Many a parent has quietly — or not so quietly — bemoaned the school bake sale. There's the baking or the buying, for starters, and then the kids scarf down doughnuts or cupcakes that are not the most healthful snacks.
Now a produce company hopes to turn the school bake sale on its sugary head, replacing it with fruits and vegetables done up like Eric Carle grape-and-tomato caterpillars, strawberry aliens with berry antennae and pepper boats filled with hummus.
New federal nutrition guidelines, including calorie counts and ingredient requirements, on snacks sold at schools have prompted some parents to worry that they won't be able to make the kind of snacks that would help pay for programs that are not funded through taxes. Bolthouse Farms, based in the San Joaquin Valley, came up with the UnBake Sales program in response to those guidelines. Schools can go to TheUnBakeSale.com for recipes and suggestions about holding their own sales to raise funds.
Selling things at school, of course, is not going away.
"It's an American tradition. The fifth grade needs to go to Sacramento. This is how you raise the money," said Joyce Wong Kup, co-chair of the booster club at Marquez Elementary, a charter school in the Pacific Palisades with about 540 students.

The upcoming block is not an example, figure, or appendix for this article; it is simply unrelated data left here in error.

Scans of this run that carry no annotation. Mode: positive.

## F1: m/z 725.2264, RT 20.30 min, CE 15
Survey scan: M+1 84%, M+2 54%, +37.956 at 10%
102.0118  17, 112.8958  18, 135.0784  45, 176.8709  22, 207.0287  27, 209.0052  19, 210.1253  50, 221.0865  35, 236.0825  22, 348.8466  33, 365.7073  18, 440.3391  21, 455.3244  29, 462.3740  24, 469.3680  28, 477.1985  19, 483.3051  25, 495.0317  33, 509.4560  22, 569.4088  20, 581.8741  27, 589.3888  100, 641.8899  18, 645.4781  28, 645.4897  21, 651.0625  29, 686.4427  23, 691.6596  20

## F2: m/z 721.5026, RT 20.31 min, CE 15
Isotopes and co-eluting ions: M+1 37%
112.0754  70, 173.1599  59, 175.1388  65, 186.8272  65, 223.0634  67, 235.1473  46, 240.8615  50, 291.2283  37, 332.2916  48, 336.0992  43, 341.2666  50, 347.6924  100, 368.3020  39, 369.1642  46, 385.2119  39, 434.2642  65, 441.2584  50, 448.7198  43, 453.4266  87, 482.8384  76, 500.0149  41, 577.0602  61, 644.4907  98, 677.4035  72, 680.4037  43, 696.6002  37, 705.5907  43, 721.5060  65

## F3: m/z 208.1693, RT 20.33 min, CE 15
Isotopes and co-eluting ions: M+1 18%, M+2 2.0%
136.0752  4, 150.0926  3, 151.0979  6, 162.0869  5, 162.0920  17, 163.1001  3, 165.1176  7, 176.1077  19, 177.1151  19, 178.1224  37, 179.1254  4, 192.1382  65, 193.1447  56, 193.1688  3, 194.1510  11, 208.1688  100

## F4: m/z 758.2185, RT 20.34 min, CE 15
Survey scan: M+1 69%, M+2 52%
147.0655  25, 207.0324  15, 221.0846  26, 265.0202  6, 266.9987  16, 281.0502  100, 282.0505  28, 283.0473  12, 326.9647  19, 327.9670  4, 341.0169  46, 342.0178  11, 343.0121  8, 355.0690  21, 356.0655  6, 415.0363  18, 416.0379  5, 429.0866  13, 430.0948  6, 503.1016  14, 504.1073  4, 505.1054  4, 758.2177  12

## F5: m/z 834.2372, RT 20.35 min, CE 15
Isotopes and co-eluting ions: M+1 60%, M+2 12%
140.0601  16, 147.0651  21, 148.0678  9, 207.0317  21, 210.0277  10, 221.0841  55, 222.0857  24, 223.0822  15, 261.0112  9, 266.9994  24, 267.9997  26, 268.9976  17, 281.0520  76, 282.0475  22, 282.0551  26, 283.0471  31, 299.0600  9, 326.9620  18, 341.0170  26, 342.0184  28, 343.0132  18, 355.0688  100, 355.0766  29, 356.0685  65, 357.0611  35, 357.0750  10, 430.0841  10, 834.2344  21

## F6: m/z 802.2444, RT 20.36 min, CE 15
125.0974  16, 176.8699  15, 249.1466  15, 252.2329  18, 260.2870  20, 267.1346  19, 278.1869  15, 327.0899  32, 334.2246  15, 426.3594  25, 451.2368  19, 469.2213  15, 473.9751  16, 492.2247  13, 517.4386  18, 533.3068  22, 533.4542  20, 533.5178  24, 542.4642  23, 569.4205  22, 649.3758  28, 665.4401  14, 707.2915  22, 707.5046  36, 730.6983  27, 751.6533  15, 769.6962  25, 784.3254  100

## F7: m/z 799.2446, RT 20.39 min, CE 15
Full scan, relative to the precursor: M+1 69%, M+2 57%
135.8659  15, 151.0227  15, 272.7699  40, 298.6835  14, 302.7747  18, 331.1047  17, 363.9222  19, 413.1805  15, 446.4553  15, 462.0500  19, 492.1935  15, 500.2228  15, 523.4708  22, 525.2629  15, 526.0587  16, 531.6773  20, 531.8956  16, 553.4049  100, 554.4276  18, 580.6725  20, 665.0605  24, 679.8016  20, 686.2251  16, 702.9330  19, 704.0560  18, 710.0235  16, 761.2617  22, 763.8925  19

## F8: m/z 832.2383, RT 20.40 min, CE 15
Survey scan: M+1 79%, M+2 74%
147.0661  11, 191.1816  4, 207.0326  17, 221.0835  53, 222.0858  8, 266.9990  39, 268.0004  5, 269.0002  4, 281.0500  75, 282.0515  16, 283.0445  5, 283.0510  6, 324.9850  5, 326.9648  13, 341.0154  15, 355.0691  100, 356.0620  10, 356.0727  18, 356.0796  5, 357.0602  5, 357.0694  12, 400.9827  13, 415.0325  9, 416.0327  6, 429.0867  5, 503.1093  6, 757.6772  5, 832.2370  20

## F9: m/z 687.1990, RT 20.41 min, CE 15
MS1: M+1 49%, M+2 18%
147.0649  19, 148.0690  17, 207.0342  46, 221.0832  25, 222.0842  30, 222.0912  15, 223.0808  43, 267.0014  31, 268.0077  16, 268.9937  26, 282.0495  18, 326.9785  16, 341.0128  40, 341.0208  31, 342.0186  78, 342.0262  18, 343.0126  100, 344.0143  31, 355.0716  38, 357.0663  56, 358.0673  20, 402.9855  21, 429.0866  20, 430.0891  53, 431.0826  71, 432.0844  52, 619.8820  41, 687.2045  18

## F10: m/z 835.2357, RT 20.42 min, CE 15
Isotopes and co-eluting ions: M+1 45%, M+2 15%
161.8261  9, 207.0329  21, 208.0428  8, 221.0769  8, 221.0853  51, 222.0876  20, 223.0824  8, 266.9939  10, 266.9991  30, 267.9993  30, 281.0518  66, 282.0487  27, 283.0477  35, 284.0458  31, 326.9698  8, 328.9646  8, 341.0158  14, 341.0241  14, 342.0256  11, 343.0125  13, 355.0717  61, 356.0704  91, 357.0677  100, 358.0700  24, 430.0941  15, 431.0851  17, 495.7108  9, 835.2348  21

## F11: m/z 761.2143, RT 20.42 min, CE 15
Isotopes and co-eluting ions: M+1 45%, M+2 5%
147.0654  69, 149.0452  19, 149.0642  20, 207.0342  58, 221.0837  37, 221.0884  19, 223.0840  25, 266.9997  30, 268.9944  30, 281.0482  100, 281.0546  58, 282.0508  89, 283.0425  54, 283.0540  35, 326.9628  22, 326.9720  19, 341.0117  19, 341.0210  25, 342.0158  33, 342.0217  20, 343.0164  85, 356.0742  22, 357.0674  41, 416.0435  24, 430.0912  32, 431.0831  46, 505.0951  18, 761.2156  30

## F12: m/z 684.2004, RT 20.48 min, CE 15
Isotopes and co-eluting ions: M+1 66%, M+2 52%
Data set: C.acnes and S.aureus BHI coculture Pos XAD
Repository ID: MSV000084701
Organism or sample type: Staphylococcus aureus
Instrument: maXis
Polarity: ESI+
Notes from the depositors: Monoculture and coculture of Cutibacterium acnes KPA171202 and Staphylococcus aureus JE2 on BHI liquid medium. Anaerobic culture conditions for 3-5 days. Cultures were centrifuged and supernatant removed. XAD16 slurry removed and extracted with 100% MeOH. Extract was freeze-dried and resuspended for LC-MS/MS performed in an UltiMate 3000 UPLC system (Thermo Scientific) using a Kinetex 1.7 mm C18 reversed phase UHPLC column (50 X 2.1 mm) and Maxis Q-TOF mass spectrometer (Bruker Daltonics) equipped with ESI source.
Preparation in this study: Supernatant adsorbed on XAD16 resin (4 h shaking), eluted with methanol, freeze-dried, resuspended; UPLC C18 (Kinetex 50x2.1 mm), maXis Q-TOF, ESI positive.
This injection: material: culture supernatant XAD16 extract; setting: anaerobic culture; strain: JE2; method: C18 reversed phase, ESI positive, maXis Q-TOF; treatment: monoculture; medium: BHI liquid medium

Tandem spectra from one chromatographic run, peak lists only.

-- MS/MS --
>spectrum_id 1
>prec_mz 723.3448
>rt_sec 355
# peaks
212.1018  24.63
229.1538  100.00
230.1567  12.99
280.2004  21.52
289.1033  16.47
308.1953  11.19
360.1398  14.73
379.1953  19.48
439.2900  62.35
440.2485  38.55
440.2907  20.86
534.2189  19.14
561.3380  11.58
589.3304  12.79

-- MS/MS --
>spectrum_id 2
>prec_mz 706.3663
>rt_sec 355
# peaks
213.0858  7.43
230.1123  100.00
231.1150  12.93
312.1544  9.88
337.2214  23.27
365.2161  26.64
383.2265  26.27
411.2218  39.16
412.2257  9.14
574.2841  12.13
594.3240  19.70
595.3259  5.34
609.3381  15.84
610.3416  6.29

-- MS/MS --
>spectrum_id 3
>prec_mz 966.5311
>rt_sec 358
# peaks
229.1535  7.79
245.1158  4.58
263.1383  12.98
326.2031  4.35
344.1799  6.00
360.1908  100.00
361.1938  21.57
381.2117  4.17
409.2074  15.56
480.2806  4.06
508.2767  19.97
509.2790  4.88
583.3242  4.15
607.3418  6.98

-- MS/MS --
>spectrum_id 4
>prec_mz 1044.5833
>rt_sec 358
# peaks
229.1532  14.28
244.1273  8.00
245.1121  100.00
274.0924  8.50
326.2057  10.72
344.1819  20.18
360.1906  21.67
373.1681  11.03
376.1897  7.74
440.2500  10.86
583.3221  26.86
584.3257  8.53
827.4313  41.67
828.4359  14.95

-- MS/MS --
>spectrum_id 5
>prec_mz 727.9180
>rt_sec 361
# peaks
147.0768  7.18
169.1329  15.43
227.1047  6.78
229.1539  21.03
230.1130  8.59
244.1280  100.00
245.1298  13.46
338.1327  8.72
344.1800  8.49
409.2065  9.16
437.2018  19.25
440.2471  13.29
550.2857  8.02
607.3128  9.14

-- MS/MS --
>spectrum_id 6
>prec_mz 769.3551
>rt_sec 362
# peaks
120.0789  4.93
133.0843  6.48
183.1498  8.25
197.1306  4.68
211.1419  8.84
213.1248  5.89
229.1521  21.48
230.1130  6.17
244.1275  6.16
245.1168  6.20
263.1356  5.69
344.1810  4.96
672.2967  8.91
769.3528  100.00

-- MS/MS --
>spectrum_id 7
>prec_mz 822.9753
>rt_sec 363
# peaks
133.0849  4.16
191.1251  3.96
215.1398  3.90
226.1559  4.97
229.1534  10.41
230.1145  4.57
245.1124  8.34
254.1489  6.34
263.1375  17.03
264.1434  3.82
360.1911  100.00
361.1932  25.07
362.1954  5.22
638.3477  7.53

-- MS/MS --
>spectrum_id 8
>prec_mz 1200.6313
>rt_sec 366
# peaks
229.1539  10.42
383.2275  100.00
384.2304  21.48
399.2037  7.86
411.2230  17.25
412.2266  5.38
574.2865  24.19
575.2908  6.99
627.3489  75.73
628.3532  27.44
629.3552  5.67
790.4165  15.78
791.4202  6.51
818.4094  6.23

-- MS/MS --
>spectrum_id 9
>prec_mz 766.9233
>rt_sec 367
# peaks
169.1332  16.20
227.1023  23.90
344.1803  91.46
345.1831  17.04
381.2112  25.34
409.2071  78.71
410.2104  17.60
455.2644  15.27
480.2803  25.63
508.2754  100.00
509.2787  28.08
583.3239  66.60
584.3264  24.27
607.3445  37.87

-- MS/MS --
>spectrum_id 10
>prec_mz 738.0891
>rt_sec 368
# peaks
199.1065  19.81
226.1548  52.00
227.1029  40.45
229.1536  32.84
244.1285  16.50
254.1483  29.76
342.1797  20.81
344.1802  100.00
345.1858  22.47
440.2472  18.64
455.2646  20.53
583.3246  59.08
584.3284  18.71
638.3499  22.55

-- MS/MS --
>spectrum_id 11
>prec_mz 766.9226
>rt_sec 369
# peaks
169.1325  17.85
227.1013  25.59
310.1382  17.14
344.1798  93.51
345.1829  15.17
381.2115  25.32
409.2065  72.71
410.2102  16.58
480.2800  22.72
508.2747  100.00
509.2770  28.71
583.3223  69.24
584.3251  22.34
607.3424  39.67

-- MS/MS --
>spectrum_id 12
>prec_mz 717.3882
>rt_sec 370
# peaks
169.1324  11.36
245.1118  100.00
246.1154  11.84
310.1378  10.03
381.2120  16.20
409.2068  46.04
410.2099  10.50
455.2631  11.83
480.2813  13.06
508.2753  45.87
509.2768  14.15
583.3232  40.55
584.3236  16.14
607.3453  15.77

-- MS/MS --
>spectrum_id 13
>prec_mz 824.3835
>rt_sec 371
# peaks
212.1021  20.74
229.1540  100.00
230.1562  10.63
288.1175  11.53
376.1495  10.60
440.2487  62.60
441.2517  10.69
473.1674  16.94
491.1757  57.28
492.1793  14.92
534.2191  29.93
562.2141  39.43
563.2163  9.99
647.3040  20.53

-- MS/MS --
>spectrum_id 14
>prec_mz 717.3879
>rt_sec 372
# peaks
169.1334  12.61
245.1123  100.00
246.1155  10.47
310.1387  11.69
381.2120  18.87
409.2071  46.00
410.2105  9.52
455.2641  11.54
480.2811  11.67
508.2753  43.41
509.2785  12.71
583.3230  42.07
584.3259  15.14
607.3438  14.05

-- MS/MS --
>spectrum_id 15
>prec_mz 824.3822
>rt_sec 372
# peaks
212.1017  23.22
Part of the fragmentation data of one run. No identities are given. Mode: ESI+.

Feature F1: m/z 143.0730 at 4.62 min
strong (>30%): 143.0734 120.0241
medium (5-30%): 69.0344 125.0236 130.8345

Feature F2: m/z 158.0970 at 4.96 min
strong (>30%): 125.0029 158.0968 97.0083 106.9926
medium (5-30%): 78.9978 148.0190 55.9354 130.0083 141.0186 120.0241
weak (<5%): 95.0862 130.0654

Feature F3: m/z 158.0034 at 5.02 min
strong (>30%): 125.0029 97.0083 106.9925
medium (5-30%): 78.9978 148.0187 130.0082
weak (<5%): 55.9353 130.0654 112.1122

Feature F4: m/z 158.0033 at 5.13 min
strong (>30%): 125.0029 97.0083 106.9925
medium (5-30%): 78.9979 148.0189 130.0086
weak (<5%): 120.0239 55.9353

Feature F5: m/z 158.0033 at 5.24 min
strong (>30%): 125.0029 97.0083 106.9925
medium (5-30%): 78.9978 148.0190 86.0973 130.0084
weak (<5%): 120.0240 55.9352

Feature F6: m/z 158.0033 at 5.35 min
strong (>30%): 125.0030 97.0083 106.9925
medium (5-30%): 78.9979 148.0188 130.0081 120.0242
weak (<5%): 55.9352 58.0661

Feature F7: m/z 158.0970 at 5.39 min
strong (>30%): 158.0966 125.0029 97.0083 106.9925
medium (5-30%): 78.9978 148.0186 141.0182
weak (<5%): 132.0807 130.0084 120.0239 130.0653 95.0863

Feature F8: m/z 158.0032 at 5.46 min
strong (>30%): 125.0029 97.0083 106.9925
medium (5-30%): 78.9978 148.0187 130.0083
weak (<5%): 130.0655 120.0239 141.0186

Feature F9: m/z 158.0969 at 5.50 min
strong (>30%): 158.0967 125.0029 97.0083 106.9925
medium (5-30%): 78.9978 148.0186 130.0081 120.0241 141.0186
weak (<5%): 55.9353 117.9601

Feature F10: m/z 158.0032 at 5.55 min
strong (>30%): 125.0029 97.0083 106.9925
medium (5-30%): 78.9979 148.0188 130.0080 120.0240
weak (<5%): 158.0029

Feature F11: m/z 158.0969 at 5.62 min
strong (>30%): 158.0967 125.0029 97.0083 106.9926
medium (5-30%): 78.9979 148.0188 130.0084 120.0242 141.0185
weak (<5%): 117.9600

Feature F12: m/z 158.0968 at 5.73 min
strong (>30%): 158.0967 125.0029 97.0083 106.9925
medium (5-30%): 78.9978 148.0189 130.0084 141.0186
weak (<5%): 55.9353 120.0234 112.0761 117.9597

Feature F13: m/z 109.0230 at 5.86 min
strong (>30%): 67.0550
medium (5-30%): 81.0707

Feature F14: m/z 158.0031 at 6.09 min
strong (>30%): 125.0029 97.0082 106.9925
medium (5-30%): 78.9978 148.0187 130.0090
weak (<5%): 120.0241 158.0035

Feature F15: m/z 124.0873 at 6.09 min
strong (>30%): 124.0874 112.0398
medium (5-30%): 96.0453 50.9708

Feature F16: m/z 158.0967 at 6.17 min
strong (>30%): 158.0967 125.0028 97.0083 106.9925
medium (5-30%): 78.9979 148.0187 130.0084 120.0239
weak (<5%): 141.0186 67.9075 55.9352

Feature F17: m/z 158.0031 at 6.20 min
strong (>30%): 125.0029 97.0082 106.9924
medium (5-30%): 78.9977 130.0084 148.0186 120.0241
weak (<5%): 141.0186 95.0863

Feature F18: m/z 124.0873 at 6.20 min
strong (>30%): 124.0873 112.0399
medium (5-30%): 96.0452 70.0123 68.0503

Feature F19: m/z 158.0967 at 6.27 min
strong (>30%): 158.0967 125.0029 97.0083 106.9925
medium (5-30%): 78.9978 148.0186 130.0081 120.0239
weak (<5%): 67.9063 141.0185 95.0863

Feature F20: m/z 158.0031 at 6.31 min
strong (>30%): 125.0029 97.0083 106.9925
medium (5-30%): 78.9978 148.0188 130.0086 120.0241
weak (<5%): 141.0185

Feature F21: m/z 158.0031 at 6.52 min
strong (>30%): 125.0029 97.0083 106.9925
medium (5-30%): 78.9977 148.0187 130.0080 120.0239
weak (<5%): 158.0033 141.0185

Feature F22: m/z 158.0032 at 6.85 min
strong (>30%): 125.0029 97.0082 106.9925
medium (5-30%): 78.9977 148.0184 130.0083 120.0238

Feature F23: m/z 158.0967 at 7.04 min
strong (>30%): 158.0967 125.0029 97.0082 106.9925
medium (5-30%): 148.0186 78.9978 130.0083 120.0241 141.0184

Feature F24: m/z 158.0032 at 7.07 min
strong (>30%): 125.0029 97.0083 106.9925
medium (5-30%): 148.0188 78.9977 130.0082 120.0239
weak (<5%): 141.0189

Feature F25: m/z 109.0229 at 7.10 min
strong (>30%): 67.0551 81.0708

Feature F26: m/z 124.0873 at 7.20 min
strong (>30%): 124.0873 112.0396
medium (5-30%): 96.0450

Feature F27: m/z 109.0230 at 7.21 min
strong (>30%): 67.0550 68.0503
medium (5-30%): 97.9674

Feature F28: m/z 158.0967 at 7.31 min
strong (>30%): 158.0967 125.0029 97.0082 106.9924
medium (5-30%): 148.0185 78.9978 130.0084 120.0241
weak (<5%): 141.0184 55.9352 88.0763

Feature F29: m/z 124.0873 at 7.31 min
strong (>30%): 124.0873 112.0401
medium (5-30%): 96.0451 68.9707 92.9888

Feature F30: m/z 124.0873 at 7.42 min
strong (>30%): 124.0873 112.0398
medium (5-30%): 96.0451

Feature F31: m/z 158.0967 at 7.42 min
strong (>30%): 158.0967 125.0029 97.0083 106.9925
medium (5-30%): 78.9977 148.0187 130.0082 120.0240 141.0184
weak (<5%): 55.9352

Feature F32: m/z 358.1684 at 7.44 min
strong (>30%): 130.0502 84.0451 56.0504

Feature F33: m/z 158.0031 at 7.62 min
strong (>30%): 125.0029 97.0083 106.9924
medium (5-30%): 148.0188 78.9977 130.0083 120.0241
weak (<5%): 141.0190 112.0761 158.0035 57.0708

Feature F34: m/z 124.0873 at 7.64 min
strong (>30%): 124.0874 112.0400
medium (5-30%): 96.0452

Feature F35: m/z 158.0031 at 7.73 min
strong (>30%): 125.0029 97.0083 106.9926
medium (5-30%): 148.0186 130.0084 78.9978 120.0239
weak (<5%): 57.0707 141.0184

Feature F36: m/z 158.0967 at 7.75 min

If the reaction by Marquez students last week was any indication, an UnBake Sale can succeed. Kids streaming out of school one day last week made a beeline for a stand offering clever produce snacks — all free for the demonstration.
John Taylor, who meets his grandchildren after school, said he routinely refuses to let them patronize bake sales. But the UnBake Sale? "I would support it. I would probably pay to have it stocked. … If you eliminate anything but the healthy stuff, they will eat something."
Kup's 5-year-old daughter, Luna, chose the apple turtle, which she declared to be yummy. She also said she thinks all her friends will find the UnBake Sale offerings "cool."
"I think it's fantastic. It's really a struggle to get most kids to eat healthier food," said Rachel Burch. Her daughter, 9-year-old Elena Roby, agreed: "I think it's pretty cool because it's better for you."
Bolthouse plans to provide 100 schools around the country with starter kits, hoping to inspire other schools to follow.
Kup said she'd like to see creative fruit and vegetable snacks replace the cupcakes that regularly are brought to classes for birthdays. "How cool would that be?"